I’ve virtually stopped reading on my cellphone altogether. It’s rare I revert to the little screen – usually only if my Tablet is in power-down mode.
But on my Tablet….
Mark Woods, Trapper Woods
Remember DayTimers? And DayRunner? I used to be addicted to them. The anal combination of paper, forms, coloured tabs, and planning, all bound in a pretty, mini-sized binders was overwhelming. Until I lept with fierce cries of joy into the purchase of my first Palm Pilot (1997), DayRunner was my sanity saver.
Trapper Woods was a manager at DayTimer, until he died of cancer in 2010. Mark Woods is his son and they co-wrote this book just before Trapper Woods died.
I’ve read a lot of time management books, and get-things-done books. This one is the first that made sense of the way the real world works, especially for me. One of the strongest messages I took from it was the idea that in the twenty-first century, no one expects to finish their day with their daily list of tasks all completed, and nothing left to do. It’s just not possible. Life is too overwhelming with its multiple demands and challenges, and the information overload alone ensures you’ll never get it all done. So instead, the multi-faceted system they propose and the philosophy they suggest is one of managed priorities. Don’t expect to get it all done (perfectionists like me will find this a huge relief). Instead, aim to get the important stuff done.
It’s how you decide what is important, and not being distracted by easier time-wasters for which a modicum of discipline is needed.
YMMV. I’m working my way through the book for the third time, applying most of the methods to my day and feeling a lot more relaxed about the long, long list of things in my Tasks folder.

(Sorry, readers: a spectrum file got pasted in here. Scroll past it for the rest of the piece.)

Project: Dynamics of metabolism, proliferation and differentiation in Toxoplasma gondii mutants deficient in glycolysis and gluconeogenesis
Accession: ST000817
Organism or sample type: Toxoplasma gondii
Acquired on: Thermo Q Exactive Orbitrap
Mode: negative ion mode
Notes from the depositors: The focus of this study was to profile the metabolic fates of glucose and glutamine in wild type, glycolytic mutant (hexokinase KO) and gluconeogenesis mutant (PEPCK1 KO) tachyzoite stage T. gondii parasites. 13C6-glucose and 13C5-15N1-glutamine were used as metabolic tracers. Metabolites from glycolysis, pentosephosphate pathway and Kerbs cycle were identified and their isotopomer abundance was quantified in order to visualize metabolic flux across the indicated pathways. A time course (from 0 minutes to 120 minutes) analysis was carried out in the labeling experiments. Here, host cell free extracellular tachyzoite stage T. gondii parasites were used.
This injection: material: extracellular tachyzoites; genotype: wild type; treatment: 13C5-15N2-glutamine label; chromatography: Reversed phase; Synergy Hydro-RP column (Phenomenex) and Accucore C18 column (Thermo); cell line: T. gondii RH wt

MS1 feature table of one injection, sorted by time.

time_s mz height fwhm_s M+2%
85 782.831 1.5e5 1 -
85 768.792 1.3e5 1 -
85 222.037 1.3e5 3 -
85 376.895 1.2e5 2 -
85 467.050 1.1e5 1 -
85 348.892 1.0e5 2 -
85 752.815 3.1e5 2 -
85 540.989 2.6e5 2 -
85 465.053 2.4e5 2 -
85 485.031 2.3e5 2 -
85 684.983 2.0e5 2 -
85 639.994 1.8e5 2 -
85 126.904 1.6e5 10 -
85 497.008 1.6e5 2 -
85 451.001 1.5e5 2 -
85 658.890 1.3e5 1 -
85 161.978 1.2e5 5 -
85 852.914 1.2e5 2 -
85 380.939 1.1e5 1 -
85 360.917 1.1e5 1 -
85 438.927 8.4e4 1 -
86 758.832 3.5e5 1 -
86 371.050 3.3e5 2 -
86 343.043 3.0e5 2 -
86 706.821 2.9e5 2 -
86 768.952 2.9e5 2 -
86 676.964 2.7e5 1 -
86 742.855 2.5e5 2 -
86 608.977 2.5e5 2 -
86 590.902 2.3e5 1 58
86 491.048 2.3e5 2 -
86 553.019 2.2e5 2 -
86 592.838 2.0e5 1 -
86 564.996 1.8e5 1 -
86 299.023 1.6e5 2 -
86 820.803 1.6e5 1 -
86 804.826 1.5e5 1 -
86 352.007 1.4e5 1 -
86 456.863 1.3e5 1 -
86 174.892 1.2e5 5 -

Laura Pepper Wu
I’ve become increasingly frustrated lately by the fact that all the social networks are clogged with other authors promoting their books to me. I’m finding it harder and harder to reach out and contact actual readers. I’m quite sure they’re having just as hard a time hearing from me, too. There’s a lot of noise out there.
The blurb of this book seems to imply it will help me. I’m 10 pages in. I’ll see if it lives up to its promise.
Jay Conrad Levinson, Michael Larsen and Rick Frishman
I own the original edition of this book — in paperback. It’s a well-thumbed, dog-earred, sticky-note-filled volume, too.
So I was thrilled to find a second edition available in ebook. I’m about fifty pages in, and so far, not too much is different (although it’s good to have an ecopy) — I expect the real changes will be when I hit the technology and Internet sections.
I obsess about writing more and faster. I have a publishing schedule of books I want to write and release that, if I continue with my current rate of production, will take me six years to finish. And that’s if I never have another idea for another book or series in the meantime. ‘coz, yeah, that’s not gonna happen….
So squeezing more words and tighter production turnarounds into the time I have available for writing is a worthy goal.
I’ve mentioned Rachel Aaron’s book before, but not in one of these reading posts. This is, in fact, the second or third time I’ve loaded it up on my reader for another read through. This time, I’m following her recommendations to the letter to try and increase my wordage per hour.
No fiction this week. I’m not reading a lot of anything (these few books I’m reading a page at a time every day or so…maybe). The Posey household is gearing up for our annual Birthaversary. More on that in another post.
Have a great President’s Day, if you get it off, or Family Day for some Albertans — and other provincial holidays across Canada.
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